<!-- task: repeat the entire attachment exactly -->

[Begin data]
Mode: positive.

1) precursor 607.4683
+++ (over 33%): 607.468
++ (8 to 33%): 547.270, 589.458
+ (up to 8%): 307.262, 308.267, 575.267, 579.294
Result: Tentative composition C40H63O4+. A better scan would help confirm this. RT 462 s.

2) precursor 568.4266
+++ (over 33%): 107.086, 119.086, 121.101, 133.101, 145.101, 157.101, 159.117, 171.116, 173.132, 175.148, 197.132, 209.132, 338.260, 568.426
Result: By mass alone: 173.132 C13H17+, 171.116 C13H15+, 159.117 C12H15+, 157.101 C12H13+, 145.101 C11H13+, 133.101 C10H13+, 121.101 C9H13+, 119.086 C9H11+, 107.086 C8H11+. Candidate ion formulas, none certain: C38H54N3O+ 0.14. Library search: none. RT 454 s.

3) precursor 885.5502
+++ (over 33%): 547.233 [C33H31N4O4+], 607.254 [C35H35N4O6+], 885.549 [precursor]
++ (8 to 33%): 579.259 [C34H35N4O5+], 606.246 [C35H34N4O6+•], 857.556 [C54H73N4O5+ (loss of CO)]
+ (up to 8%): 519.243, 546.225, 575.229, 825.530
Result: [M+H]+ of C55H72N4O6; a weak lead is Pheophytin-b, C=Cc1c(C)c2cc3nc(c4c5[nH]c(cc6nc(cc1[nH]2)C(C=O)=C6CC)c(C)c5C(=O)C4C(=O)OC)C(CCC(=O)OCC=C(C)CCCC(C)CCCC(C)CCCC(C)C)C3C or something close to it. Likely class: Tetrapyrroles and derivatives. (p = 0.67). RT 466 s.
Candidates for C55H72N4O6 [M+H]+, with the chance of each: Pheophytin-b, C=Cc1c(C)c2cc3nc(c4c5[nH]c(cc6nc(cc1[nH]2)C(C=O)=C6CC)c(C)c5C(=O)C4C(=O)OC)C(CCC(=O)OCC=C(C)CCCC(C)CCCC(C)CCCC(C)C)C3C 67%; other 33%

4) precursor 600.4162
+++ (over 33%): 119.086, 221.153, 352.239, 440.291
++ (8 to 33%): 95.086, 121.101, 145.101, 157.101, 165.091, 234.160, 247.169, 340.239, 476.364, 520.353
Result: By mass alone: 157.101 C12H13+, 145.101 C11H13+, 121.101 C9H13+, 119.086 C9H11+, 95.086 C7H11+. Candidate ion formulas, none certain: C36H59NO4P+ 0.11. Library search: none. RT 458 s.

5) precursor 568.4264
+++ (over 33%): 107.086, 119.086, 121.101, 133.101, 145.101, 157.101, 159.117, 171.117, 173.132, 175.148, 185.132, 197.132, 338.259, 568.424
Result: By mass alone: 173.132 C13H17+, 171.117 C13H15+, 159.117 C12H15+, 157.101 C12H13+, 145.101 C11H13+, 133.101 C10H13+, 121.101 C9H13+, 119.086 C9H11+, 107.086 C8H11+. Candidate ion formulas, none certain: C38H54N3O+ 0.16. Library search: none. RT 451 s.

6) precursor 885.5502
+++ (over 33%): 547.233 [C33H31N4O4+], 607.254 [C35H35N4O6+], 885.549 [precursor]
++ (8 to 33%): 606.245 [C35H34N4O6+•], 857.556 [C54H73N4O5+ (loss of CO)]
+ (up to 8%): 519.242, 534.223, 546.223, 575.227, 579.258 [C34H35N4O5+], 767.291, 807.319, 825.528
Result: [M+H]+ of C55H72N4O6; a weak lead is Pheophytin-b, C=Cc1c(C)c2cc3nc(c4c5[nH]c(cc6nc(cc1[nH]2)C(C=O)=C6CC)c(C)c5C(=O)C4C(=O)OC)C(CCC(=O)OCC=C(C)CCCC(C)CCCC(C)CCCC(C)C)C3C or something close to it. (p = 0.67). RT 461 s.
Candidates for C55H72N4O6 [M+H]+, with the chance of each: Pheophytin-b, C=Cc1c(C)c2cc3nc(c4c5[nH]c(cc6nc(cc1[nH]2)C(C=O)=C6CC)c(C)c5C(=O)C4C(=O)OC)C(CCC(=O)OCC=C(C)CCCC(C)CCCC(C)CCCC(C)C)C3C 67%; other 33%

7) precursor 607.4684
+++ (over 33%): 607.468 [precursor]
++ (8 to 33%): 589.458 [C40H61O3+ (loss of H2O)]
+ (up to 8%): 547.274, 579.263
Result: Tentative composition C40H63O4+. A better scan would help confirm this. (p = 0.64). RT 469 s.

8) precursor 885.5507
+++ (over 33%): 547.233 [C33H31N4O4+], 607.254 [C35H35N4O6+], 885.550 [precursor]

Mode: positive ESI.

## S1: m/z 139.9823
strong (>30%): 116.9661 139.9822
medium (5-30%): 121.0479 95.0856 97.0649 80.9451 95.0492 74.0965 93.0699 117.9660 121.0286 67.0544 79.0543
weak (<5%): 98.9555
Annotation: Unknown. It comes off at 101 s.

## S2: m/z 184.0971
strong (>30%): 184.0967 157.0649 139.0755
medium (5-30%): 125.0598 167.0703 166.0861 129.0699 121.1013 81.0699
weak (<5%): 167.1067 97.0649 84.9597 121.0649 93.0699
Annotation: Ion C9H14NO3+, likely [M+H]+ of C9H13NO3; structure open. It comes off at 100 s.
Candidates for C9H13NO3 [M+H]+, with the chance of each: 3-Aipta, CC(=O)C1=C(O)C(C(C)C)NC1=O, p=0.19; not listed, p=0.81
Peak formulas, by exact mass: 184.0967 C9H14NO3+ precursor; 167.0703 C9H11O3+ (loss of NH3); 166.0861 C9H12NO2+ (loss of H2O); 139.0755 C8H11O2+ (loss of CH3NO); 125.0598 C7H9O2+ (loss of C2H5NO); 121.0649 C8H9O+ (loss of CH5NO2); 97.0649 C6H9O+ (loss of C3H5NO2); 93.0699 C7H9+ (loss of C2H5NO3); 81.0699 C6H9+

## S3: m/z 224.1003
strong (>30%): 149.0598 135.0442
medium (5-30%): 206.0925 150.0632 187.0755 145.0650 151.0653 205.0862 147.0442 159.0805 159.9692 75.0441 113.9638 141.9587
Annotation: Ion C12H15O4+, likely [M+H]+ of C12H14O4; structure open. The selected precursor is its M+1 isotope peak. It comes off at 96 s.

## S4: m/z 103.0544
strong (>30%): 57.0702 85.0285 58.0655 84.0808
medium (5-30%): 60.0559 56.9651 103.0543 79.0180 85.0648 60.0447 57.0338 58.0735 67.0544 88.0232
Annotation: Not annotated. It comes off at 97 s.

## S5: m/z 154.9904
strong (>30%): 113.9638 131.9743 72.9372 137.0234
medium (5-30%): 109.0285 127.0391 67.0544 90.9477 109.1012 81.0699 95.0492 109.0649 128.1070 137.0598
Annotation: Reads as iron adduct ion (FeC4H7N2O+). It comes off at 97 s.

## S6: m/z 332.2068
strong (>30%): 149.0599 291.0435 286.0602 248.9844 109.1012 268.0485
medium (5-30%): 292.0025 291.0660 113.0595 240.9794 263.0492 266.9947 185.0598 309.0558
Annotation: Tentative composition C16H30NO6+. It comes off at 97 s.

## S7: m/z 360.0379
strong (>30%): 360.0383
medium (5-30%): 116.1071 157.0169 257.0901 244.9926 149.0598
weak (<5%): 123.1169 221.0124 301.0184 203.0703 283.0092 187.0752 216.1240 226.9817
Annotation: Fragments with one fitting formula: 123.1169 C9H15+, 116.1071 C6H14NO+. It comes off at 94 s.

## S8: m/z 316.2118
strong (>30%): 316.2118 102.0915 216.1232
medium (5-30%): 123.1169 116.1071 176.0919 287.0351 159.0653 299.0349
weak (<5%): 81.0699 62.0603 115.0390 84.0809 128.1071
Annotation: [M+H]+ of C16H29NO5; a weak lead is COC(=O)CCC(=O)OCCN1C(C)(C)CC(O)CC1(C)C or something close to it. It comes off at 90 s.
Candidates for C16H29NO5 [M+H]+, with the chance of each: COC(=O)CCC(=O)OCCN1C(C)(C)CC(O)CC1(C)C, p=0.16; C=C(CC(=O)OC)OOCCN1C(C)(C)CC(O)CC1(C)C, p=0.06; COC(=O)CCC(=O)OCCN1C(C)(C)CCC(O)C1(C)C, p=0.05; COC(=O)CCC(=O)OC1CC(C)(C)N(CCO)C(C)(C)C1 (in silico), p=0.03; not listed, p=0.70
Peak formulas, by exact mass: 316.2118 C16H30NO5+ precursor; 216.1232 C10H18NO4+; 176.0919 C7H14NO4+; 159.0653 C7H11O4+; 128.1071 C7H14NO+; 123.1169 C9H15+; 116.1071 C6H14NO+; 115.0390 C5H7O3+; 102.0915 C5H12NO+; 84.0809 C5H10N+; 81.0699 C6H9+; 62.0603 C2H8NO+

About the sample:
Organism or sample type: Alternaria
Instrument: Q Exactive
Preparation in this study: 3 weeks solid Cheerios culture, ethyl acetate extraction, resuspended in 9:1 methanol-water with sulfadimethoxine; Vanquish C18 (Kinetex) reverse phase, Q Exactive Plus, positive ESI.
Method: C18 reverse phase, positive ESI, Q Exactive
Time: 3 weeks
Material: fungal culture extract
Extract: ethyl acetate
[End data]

Mode: positive.

1) precursor 607.4683
+++ (over 33%): 607.468
++ (8 to 33%): 547.270, 589.458
+ (up to 8%): 307.262, 308.267, 575.267, 579.294
Result: Tentative composition C40H63O4+. A better scan would help confirm this. RT 462 s.

2) precursor 568.4266
+++ (over 33%): 107.086, 119.086, 121.101, 133.101, 145.101, 157.101, 159.117, 171.116, 173.132, 175.148, 197.132, 209.132, 338.260, 568.426
Result: By mass alone: 173.132 C13H17+, 171.116 C13H15+, 159.117 C12H15+, 157.101 C12H13+, 145.101 C11H13+, 133.101 C10H13+, 121.101 C9H13+, 119.086 C9H11+, 107.086 C8H11+. Candidate ion formulas, none certain: C38H54N3O+ 0.14. Library search: none. RT 454 s.

3) precursor 885.5502
+++ (over 33%): 547.233 [C33H31N4O4+], 607.254 [C35H35N4O6+], 885.549 [precursor]
++ (8 to 33%): 579.259 [C34H35N4O5+], 606.246 [C35H34N4O6+•], 857.556 [C54H73N4O5+ (loss of CO)]
+ (up to 8%): 519.243, 546.225, 575.229, 825.530
Result: [M+H]+ of C55H72N4O6; a weak lead is Pheophytin-b, C=Cc1c(C)c2cc3nc(c4c5[nH]c(cc6nc(cc1[nH]2)C(C=O)=C6CC)c(C)c5C(=O)C4C(=O)OC)C(CCC(=O)OCC=C(C)CCCC(C)CCCC(C)CCCC(C)C)C3C or something close to it. Likely class: Tetrapyrroles and derivatives. (p = 0.67). RT 466 s.
Candidates for C55H72N4O6 [M+H]+, with the chance of each: Pheophytin-b, C=Cc1c(C)c2cc3nc(c4c5[nH]c(cc6nc(cc1[nH]2)C(C=O)=C6CC)c(C)c5C(=O)C4C(=O)OC)C(CCC(=O)OCC=C(C)CCCC(C)CCCC(C)CCCC(C)C)C3C 67%; other 33%

4) precursor 600.4162
+++ (over 33%): 119.086, 221.153, 352.239, 440.291
++ (8 to 33%): 95.086, 121.101, 145.101, 157.101, 165.091, 234.160, 247.169, 340.239, 476.364, 520.353
Result: By mass alone: 157.101 C12H13+, 145.101 C11H13+, 121.101 C9H13+, 119.086 C9H11+, 95.086 C7H11+. Candidate ion formulas, none certain: C36H59NO4P+ 0.11. Library search: none. RT 458 s.

5) precursor 568.4264
+++ (over 33%): 107.086, 119.086, 121.101, 133.101, 145.101, 157.101, 159.117, 171.117, 173.132, 175.148, 185.132, 197.132, 338.259, 568.424
Result: By mass alone: 173.132 C13H17+, 171.117 C13H15+, 159.117 C12H15+, 157.101 C12H13+, 145.101 C11H13+, 133.101 C10H13+, 121.101 C9H13+, 119.086 C9H11+, 107.086 C8H11+. Candidate ion formulas, none certain: C38H54N3O+ 0.16. Library search: none. RT 451 s.

6) precursor 885.5502
+++ (over 33%): 547.233 [C33H31N4O4+], 607.254 [C35H35N4O6+], 885.549 [precursor]
++ (8 to 33%): 606.245 [C35H34N4O6+•], 857.556 [C54H73N4O5+ (loss of CO)]
+ (up to 8%): 519.242, 534.223, 546.223, 575.227, 579.258 [C34H35N4O5+], 767.291, 807.319, 825.528
Result: [M+H]+ of C55H72N4O6; a weak lead is Pheophytin-b, C=Cc1c(C)c2cc3nc(c4c5[nH]c(cc6nc(cc1[nH]2)C(C=O)=C6CC)c(C)c5C(=O)C4C(=O)OC)C(CCC(=O)OCC=C(C)CCCC(C)CCCC(C)CCCC(C)C)C3C or something close to it. (p = 0.67). RT 461 s.
Candidates for C55H72N4O6 [M+H]+, with the chance of each: Pheophytin-b, C=Cc1c(C)c2cc3nc(c4c5[nH]c(cc6nc(cc1[nH]2)C(C=O)=C6CC)c(C)c5C(=O)C4C(=O)OC)C(CCC(=O)OCC=C(C)CCCC(C)CCCC(C)CCCC(C)C)C3C 67%; other 33%

7) precursor 607.4684
+++ (over 33%): 607.468 [precursor]
++ (8 to 33%): 589.458 [C40H61O3+ (loss of H2O)]
+ (up to 8%): 547.274, 579.263
Result: Tentative composition C40H63O4+. A better scan would help confirm this. (p = 0.64). RT 469 s.

8) precursor 885.5507
+++ (over 33%): 547.233 [C33H31N4O4+], 607.254 [C35H35N4O6+], 885.550 [precursor]

Mode: positive ESI.

## S1: m/z 139.9823
strong (>30%): 116.9661 139.9822
medium (5-30%): 121.0479 95.0856 97.0649 80.9451 95.0492 74.0965 93.0699 117.9660 121.0286 67.0544 79.0543
weak (<5%): 98.9555
Annotation: Unknown. It comes off at 101 s.

## S2: m/z 184.0971
strong (>30%): 184.0967 157.0649 139.0755
medium (5-30%): 125.0598 167.0703 166.0861 129.0699 121.1013 81.0699
weak (<5%): 167.1067 97.0649 84.9597 121.0649 93.0699
Annotation: Ion C9H14NO3+, likely [M+H]+ of C9H13NO3; structure open. It comes off at 100 s.
Candidates for C9H13NO3 [M+H]+, with the chance of each: 3-Aipta, CC(=O)C1=C(O)C(C(C)C)NC1=O, p=0.19; not listed, p=0.81
Peak formulas, by exact mass: 184.0967 C9H14NO3+ precursor; 167.0703 C9H11O3+ (loss of NH3); 166.0861 C9H12NO2+ (loss of H2O); 139.0755 C8H11O2+ (loss of CH3NO); 125.0598 C7H9O2+ (loss of C2H5NO); 121.0649 C8H9O+ (loss of CH5NO2); 97.0649 C6H9O+ (loss of C3H5NO2); 93.0699 C7H9+ (loss of C2H5NO3); 81.0699 C6H9+

## S3: m/z 224.1003
strong (>30%): 149.0598 135.0442
medium (5-30%): 206.0925 150.0632 187.0755 145.0650 151.0653 205.0862 147.0442 159.0805 159.9692 75.0441 113.9638 141.9587
Annotation: Ion C12H15O4+, likely [M+H]+ of C12H14O4; structure open. The selected precursor is its M+1 isotope peak. It comes off at 96 s.

## S4: m/z 103.0544
strong (>30%): 57.0702 85.0285 58.0655 84.0808
medium (5-30%): 60.0559 56.9651 103.0543 79.0180 85.0648 60.0447 57.0338 58.0735 67.0544 88.0232
Annotation: Not annotated. It comes off at 97 s.

## S5: m/z 154.9904
strong (>30%): 113.9638 131.9743 72.9372 137.0234
medium (5-30%): 109.0285 127.0391 67.0544 90.9477 109.1012 81.0699 95.0492 109.0649 128.1070 137.0598
Annotation: Reads as iron adduct ion (FeC4H7N2O+). It comes off at 97 s.

## S6: m/z 332.2068
strong (>30%): 149.0599 291.0435 286.0602 248.9844 109.1012 268.0485
medium (5-30%): 292.0025 291.0660 113.0595 240.9794 263.0492 266.9947 185.0598 309.0558
Annotation: Tentative composition C16H30NO6+. It comes off at 97 s.

## S7: m/z 360.0379
strong (>30%): 360.0383
medium (5-30%): 116.1071 157.0169 257.0901 244.9926 149.0598
weak (<5%): 123.1169 221.0124 301.0184 203.0703 283.0092 187.0752 216.1240 226.9817
Annotation: Fragments with one fitting formula: 123.1169 C9H15+, 116.1071 C6H14NO+. It comes off at 94 s.

## S8: m/z 316.2118
strong (>30%): 316.2118 102.0915 216.1232
medium (5-30%): 123.1169 116.1071 176.0919 287.0351 159.0653 299.0349
weak (<5%): 81.0699 62.0603 115.0390 84.0809 128.1071
Annotation: [M+H]+ of C16H29NO5; a weak lead is COC(=O)CCC(=O)OCCN1C(C)(C)CC(O)CC1(C)C or something close to it. It comes off at 90 s.
Candidates for C16H29NO5 [M+H]+, with the chance of each: COC(=O)CCC(=O)OCCN1C(C)(C)CC(O)CC1(C)C, p=0.16; C=C(CC(=O)OC)OOCCN1C(C)(C)CC(O)CC1(C)C, p=0.06; COC(=O)CCC(=O)OCCN1C(C)(C)CCC(O)C1(C)C, p=0.05; COC(=O)CCC(=O)OC1CC(C)(C)N(CCO)C(C)(C)C1 (in silico), p=0.03; not listed, p=0.70
Peak formulas, by exact mass: 316.2118 C16H30NO5+ precursor; 216.1232 C10H18NO4+; 176.0919 C7H14NO4+; 159.0653 C7H11O4+; 128.1071 C7H14NO+; 123.1169 C9H15+; 116.1071 C6H14NO+; 115.0390 C5H7O3+; 102.0915 C5H12NO+; 84.0809 C5H10N+; 81.0699 C6H9+; 62.0603 C2H8NO+

About the sample:
Organism or sample type: Alternaria
Instrument: Q Exactive
Preparation in this study: 3 weeks solid Cheerios culture, ethyl acetate extraction, resuspended in 9:1 methanol-water with sulfadimethoxine; Vanquish C18 (Kinetex) reverse phase, Q Exactive Plus, positive ESI.
Method: C18 reverse phase, positive ESI, Q Exactive
Time: 3 weeks
Material: fungal culture extract
Extract: ethyl acetate